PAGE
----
Rodeos and fairs are a go for Montrose County under new COVID-19 variance

Montrose County Fair and Rodeo. 

The state has denied Montrose County’s bid to increase indoor gatherings to 175 and to lift the limit on the numbers who may attend outdoor gatherings. The Colorado Department of Public Health and Environment did, however, grant the other requests made in the county’s second application for a variance to the governor’s “safer at home” COVID-19 public health restrictions — including a provision that would allow parades and fairs.

The county’s second variance application sought approval for opening businesses (including manufacturing, funeral homes, offices and theaters), gyms and houses of worship at 75% of occupancy under fire code, for a max of 175 people. Under the first ordinance granted, the limit is 50% of the posted occupancy code, not to exceed 50 people.

As well, the application for second variance sought to increase classroom size and to allow bars, microbreweries and distilleries to open at a max of 50 people. The county also wanted to allow outdoor gatherings without size limits, but with safety protocols in place, and to allow pools to reopen at full capacity.

The CDPHE partially approved the application June 26, by which time other public health orders had been issued, allowing for more sectors of society to open up.

“In most instances, the application seeks to expand opening beyond the 50% occupancy limit contained in the variance framework, in addition to expanding many indoor settings to 100 people,” Jill Hunsaker Ryan, agency executive director, wrote in the partial approval.

The CDPHE evaluates the prevalence of COVID-19 in making variance decisions.

Montrose County was placed in the “medium” variance category, having reported 197 cases, with 19 in the last two weeks, according to the CDPHE’s letter. Montrose County’s own count was 181 confirmed as of June 25. (Reports and consideration exclude cases among residents of facilities experiencing “outbreaks,” which are defined as two or more positive cases.)

Indoor and outdoor event capacity to the extent the county requested exceeded that which is allowed for medium-variance counties — 100 people indoors and 175 outdoors — the approval letter says.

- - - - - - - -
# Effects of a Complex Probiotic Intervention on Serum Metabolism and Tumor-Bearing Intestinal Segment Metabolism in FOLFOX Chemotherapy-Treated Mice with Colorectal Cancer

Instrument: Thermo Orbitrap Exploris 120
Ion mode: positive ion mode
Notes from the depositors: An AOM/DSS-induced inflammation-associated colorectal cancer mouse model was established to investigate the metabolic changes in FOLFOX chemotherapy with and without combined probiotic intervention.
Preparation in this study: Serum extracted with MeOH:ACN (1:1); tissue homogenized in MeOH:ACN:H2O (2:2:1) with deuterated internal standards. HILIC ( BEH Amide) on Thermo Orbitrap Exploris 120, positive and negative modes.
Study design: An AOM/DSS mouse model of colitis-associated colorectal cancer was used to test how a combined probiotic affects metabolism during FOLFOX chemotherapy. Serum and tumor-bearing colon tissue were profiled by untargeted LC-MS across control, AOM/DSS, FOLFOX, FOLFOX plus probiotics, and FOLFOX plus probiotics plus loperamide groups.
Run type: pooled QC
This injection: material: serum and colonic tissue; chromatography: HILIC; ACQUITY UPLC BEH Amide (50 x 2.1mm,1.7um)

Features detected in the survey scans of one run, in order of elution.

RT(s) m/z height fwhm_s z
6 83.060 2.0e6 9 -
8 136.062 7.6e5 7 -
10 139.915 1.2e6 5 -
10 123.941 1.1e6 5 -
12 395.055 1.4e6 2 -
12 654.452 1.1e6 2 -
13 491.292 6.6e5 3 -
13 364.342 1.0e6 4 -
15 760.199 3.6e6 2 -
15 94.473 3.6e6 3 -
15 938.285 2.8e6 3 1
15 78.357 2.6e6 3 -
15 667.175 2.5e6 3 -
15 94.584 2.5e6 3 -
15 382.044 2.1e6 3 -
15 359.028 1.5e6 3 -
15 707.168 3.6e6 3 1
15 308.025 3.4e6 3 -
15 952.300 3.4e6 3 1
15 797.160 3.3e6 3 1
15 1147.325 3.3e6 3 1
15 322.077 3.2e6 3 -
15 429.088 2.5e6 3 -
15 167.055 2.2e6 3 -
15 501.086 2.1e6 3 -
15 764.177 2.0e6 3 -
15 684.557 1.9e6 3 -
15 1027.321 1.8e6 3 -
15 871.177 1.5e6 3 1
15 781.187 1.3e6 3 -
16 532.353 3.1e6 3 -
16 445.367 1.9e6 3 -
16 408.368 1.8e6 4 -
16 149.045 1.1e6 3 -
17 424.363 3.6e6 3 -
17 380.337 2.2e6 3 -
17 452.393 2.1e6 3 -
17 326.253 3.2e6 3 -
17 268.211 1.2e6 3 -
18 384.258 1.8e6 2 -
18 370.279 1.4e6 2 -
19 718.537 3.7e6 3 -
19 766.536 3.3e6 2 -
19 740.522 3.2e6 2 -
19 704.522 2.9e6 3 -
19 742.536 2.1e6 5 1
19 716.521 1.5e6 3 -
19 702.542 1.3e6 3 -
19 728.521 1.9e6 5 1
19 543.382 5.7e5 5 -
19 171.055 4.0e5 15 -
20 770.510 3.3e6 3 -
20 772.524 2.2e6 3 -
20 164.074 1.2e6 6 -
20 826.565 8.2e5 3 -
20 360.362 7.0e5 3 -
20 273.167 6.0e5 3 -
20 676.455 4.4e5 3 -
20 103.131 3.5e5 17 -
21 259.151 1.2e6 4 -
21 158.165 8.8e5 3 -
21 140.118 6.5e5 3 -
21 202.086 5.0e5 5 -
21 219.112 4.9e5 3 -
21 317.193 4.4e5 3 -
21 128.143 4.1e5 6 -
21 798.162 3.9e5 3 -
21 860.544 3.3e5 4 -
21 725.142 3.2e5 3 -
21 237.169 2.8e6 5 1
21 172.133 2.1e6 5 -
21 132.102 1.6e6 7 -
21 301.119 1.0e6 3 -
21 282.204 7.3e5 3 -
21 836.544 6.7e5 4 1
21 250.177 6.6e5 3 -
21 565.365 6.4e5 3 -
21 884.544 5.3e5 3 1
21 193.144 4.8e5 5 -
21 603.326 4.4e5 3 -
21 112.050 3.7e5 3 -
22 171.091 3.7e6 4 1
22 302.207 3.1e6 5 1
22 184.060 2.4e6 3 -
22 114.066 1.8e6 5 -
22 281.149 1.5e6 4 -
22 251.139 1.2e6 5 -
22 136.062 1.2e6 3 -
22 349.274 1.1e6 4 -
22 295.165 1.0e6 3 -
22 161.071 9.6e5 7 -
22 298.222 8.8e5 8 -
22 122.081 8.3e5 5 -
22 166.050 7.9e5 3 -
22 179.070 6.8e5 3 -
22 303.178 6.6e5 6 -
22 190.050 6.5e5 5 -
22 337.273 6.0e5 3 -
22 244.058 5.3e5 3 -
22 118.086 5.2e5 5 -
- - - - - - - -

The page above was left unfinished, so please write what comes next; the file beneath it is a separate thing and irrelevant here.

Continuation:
With respect to gathering size limits, the county is in a holding pattern for now, as an updated public health order is said to be forthcoming.

“We’re waiting to see what the governor’s protect your neighbor order is. We’ll see what that looks like,” Montrose County Commissioner Sue Hansen said Monday.

“Depending on that, we’ll look at maybe another variance application we’ll combine with Mesa and Delta counties. We thought it would be kind of silly, since we didn’t know what the protect your neighbor order would be, to write the variance if — miraculously — it (the order) was going to be more liberal than what we were going to ask for.”

Under the partial variance recently granted, Montrose County can allow sporting tournaments and events, provided guidelines for personal recreation are followed.

Also allowed are rodeos, fairs, festivals, parades, and car, motorcycle and horse races, if held in accordance with requirements for outdoor events.

Crowd size restrictions remain in place.

The Montrose County Fair Board previously decided to focus on junior livestock shows for this year’s fair, and to preclude exhibits, as well as entertainment that draws crowds.

Like county commissioners, the fair board is waiting for more clarity from forthcoming updates to the public health orders, board president Chris Cohick said.

The board is discussing what it might be able to allow, and expects to have more clarity in the second week of July.

“These orders are getting so confusing and changing so often, it is hard to stay ahead,” Hansen said.

Officials are responding by continuing steps like mask-use and social distancing.

“It’s just hard to keep up with the nuances of this. We’re just trying to be as logical as possible with these orders,” she said.

For the county’s second variance, bars have to follow restaurant requirements, but do not have to serve food in order to open.

Indoor event requirements are to be consistent with the requirements finalized June 18. Also finalized June 18 was guidance for personal services that require removal of face coverings; the county’s second variance is also subject to following these provisions.

Health care providers must still wear medical masks when providing services.

Summer camps and residential camps that were authorized to open June 18 remain limited to 10 participants if indoors and 25 if outdoors.

For counties in which the status of viral spread is designated as “medium,” the threshold is 50 cases or fewer, per 100,000 in the previous two weeks, and stable or declining average hospitalizations.

(Again, this excludes residents in facilities where there are outbreaks.)

For counties with high testing rates, like Montrose, a two-week average positivity rate of less than 10 percent can be considered in lieu of the two-week incidence data.

Montrose has a 3.6-percent positivity rate, the CPDHE approval letter said.

If the county experiences 22 or more cases in a two-week period (excluding residents at outbreak sites), it must notify the CDPHE and implement a mitigation plan for two weeks to restore virus transmission levels to the baseline under which the variance was approved.

If that does not work, the capacity limits will be adjusted. The CDPHE can change or rescind the variance as warranted.

“I appreciate your thoughtful approach to these challenging issues and wish you all the best in your continuing efforts to ensure that Montrose County residents are safe and healthy as we all deal with this global pandemic,” Hunsaker Ryan wrote.

Katharhynn Heidelberg is the Montrose Daily Press assistant editor and senior writer. Follow her on Twitter, @kathMDP.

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